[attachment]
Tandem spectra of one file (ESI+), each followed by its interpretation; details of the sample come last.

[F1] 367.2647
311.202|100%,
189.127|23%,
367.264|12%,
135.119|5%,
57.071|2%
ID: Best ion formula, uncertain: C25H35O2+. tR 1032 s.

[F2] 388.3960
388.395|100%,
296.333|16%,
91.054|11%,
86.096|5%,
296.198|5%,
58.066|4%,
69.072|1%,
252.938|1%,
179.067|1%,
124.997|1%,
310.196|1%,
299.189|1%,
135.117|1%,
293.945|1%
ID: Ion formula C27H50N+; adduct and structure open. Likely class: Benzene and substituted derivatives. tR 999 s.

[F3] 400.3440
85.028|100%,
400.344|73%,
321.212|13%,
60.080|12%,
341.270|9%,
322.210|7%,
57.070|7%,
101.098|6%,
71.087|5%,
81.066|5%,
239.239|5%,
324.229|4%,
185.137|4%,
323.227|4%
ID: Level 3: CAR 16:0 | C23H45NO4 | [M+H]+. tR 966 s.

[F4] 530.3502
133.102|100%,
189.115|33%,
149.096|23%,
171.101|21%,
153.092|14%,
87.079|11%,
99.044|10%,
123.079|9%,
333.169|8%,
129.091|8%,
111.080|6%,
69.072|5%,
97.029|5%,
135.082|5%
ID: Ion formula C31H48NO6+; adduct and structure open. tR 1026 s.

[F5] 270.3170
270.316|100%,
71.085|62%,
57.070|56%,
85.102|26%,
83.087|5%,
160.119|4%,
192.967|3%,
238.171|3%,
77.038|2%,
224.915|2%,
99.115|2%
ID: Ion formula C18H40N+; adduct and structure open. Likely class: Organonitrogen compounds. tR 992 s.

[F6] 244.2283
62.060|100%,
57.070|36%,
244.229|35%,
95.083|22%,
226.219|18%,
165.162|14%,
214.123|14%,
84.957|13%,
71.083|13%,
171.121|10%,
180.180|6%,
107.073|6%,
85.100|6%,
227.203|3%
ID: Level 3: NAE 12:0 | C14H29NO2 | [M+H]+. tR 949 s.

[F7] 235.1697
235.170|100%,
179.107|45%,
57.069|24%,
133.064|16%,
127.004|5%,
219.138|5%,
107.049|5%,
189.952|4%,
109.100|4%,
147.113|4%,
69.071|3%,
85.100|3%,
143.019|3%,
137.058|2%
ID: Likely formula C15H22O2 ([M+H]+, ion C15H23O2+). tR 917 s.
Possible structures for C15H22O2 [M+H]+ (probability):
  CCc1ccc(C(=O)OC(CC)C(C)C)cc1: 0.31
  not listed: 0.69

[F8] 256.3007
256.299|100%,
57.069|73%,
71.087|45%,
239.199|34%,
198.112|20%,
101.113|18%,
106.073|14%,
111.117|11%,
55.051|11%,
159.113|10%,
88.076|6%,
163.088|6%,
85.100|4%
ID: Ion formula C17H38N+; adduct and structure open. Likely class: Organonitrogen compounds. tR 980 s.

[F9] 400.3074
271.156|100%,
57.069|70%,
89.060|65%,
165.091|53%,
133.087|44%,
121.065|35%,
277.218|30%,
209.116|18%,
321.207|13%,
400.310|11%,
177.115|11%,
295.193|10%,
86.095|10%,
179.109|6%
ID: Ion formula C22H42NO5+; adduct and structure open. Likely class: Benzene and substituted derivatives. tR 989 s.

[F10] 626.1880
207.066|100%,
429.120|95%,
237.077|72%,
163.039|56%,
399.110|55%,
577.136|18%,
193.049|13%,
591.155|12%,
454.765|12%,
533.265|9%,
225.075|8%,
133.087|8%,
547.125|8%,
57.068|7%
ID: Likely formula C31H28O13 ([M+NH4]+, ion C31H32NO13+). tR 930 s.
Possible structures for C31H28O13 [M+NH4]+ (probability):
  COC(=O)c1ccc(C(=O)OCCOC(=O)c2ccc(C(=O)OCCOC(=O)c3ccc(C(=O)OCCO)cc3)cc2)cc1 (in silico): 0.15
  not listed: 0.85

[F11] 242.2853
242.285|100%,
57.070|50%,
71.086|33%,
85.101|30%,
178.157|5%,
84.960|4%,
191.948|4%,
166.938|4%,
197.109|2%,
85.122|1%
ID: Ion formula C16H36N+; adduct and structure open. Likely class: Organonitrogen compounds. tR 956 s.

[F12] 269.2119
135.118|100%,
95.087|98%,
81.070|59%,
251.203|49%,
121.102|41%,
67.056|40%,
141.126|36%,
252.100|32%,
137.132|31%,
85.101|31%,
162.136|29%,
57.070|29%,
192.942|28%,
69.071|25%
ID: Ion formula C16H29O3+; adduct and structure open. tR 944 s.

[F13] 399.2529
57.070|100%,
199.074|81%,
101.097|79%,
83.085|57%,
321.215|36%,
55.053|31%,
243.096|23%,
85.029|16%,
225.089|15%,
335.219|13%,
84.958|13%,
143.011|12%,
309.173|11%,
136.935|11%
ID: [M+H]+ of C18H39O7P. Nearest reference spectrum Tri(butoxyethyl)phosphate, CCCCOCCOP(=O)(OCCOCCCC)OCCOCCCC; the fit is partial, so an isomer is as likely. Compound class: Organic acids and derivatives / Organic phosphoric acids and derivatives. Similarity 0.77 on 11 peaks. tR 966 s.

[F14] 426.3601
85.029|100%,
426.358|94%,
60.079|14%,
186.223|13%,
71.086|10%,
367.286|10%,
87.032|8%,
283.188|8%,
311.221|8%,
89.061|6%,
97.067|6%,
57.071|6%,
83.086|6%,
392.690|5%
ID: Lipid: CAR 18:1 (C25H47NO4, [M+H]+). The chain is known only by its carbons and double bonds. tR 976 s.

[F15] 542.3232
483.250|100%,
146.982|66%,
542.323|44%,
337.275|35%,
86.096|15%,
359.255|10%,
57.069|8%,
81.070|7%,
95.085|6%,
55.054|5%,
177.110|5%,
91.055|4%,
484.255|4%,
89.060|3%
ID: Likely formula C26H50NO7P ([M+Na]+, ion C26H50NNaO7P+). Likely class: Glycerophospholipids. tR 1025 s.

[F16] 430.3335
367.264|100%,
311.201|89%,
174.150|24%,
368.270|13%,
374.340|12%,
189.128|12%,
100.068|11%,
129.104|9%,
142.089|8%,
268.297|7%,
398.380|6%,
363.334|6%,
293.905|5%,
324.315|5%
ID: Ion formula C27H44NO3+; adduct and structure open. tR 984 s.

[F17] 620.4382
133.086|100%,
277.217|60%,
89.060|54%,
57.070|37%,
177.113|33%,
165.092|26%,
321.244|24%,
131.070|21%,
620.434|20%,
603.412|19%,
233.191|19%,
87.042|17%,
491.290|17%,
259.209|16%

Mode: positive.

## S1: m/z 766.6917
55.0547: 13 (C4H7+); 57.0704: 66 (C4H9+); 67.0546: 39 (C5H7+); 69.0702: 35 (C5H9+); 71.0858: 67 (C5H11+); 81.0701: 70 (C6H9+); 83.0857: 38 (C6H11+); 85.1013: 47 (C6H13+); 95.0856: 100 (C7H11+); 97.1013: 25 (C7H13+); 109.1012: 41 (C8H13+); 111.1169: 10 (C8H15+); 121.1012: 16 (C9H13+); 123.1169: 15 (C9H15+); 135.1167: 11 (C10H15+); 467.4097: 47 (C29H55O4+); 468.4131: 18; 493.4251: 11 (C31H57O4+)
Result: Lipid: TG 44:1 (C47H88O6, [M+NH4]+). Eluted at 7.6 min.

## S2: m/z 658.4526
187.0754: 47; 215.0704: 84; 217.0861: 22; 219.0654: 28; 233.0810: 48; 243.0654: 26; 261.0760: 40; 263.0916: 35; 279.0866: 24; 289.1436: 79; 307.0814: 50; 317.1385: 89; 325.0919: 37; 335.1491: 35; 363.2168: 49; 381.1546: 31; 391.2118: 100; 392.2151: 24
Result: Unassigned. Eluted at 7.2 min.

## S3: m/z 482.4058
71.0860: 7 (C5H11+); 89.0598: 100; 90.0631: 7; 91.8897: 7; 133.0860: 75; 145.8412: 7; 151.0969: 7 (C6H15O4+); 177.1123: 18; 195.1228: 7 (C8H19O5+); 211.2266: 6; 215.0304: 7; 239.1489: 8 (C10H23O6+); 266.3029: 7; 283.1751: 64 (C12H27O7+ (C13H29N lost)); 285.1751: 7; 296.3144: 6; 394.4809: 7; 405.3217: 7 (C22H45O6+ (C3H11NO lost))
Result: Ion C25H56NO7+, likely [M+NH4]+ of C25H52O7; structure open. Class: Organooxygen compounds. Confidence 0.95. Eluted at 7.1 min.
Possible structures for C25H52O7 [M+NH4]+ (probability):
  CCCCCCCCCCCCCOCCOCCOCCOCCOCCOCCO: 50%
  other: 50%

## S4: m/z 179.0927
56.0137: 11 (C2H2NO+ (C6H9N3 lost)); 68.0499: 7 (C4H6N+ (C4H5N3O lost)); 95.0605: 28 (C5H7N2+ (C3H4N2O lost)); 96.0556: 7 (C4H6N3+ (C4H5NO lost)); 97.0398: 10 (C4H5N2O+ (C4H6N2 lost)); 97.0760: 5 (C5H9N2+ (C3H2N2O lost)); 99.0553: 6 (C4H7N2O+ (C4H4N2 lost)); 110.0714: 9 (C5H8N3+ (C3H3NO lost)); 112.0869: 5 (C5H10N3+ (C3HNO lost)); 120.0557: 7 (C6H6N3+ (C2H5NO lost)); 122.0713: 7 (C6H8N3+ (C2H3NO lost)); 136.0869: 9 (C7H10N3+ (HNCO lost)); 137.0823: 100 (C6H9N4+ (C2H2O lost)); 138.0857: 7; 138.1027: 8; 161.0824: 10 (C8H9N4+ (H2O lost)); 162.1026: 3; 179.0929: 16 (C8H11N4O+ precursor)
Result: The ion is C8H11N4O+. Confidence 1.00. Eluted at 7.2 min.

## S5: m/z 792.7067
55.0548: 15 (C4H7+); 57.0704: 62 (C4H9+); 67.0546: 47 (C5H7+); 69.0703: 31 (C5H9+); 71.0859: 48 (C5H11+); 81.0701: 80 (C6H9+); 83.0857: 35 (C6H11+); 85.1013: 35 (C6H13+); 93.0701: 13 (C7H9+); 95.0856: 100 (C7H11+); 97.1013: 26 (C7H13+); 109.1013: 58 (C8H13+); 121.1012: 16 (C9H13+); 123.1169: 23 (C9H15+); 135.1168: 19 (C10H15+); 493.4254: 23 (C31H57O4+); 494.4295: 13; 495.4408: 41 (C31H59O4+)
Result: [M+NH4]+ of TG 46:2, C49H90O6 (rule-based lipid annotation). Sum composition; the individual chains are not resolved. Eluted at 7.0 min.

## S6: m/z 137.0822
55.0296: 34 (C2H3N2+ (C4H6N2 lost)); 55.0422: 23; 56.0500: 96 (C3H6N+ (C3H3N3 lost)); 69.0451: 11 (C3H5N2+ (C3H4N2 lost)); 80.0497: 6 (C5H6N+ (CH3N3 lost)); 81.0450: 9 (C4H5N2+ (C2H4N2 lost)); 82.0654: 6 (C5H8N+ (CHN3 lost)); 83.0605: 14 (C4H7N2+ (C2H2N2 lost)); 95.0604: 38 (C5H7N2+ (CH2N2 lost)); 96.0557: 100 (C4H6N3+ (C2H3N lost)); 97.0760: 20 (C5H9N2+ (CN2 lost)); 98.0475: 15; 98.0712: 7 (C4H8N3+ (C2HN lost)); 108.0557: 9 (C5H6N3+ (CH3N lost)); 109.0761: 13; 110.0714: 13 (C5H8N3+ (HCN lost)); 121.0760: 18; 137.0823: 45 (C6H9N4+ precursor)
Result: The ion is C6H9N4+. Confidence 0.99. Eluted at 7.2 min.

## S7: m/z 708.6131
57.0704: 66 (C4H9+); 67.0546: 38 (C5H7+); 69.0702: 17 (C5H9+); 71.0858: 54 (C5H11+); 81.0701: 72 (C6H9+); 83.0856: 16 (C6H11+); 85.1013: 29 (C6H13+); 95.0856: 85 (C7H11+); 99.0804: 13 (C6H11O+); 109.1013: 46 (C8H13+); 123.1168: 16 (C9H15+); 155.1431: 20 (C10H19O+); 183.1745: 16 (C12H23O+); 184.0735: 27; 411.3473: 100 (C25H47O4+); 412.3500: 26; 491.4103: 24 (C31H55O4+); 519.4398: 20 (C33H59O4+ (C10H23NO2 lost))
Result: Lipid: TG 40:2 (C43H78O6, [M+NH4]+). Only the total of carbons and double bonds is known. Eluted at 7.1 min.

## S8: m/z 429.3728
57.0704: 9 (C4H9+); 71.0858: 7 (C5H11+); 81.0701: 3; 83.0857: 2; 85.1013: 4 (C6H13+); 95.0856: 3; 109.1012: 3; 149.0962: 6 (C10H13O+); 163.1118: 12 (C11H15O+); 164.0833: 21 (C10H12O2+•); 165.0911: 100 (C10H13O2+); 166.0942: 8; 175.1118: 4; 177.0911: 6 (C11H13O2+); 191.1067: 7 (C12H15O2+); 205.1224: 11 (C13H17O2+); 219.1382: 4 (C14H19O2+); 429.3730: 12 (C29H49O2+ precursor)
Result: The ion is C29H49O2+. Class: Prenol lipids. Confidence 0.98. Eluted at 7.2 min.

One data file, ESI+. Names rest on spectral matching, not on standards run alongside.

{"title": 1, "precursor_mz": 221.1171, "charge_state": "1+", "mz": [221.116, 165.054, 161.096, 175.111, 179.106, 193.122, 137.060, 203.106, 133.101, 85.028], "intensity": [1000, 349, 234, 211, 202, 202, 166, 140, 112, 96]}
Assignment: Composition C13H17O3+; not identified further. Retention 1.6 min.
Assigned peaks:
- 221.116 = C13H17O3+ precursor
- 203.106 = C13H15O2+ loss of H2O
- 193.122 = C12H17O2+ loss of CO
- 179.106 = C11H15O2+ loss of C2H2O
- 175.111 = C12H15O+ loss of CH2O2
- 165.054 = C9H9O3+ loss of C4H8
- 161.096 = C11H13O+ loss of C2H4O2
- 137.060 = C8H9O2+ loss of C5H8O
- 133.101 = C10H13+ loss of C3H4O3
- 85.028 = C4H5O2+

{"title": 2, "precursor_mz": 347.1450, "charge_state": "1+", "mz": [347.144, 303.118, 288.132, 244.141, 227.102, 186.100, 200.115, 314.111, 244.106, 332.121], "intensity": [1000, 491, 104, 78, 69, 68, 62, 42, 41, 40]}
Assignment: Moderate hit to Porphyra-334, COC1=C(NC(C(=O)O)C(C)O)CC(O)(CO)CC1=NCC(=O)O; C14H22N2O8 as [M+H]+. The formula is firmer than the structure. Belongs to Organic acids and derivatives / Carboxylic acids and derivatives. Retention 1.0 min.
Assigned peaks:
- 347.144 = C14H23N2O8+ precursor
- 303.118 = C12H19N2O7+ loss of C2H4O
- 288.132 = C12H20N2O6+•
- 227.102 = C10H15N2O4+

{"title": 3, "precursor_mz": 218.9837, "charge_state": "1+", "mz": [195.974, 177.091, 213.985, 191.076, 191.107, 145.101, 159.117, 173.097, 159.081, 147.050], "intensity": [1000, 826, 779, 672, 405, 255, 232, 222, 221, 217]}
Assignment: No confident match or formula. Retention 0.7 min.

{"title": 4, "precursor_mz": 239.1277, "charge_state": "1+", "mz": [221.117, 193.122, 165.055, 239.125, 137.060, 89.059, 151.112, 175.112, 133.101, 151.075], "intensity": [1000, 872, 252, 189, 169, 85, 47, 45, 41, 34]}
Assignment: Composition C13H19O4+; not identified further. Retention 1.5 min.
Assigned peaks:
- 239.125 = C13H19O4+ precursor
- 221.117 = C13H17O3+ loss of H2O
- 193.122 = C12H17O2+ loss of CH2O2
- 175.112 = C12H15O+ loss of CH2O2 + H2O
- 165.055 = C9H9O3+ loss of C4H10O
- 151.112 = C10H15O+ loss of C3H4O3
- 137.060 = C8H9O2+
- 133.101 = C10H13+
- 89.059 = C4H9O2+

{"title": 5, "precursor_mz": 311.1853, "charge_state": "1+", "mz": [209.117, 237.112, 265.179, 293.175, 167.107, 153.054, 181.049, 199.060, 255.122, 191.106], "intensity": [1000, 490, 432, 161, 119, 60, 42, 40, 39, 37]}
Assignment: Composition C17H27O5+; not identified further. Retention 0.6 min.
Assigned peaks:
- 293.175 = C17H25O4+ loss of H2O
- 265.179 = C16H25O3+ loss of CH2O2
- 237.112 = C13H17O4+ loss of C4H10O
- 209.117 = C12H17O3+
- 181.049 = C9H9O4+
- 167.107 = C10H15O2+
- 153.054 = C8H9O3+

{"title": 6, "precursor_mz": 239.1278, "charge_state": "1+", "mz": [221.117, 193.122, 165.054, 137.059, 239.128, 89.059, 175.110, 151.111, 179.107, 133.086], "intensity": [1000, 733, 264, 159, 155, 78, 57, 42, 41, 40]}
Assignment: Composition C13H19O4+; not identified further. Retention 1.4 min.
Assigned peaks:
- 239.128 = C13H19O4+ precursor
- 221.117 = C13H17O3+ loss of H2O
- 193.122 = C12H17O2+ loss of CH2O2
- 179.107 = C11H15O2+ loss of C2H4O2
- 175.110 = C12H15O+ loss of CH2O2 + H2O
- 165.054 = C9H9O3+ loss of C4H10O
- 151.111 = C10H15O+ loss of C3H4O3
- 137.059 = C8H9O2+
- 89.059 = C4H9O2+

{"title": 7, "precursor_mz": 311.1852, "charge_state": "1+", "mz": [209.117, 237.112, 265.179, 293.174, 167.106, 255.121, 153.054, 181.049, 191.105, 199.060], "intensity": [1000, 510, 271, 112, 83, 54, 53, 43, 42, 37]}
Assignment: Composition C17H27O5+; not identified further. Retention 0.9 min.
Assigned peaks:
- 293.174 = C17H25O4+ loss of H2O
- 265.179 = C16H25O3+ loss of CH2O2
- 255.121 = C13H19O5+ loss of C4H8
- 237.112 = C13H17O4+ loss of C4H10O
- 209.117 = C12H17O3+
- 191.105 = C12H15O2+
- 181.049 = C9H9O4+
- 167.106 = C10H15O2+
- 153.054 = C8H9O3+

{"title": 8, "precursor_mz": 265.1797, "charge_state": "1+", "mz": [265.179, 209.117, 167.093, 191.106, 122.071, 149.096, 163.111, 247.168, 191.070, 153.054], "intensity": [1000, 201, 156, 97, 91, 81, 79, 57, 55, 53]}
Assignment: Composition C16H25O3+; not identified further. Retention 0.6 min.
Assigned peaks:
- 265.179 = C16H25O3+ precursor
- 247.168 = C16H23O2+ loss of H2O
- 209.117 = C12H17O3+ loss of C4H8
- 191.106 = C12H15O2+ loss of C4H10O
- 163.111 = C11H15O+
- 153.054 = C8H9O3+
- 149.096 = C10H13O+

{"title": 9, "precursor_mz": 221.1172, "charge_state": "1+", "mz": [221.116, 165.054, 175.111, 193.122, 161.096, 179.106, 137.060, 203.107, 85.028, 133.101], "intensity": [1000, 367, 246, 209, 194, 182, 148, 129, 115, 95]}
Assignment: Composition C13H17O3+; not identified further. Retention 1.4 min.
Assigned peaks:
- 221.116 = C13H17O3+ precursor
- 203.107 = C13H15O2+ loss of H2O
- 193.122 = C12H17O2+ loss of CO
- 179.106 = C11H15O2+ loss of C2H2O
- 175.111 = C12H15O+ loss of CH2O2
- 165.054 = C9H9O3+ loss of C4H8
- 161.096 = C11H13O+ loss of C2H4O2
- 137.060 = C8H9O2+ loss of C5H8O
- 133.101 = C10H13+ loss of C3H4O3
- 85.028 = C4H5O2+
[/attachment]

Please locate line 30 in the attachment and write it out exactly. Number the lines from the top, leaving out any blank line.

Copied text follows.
341.270|9%,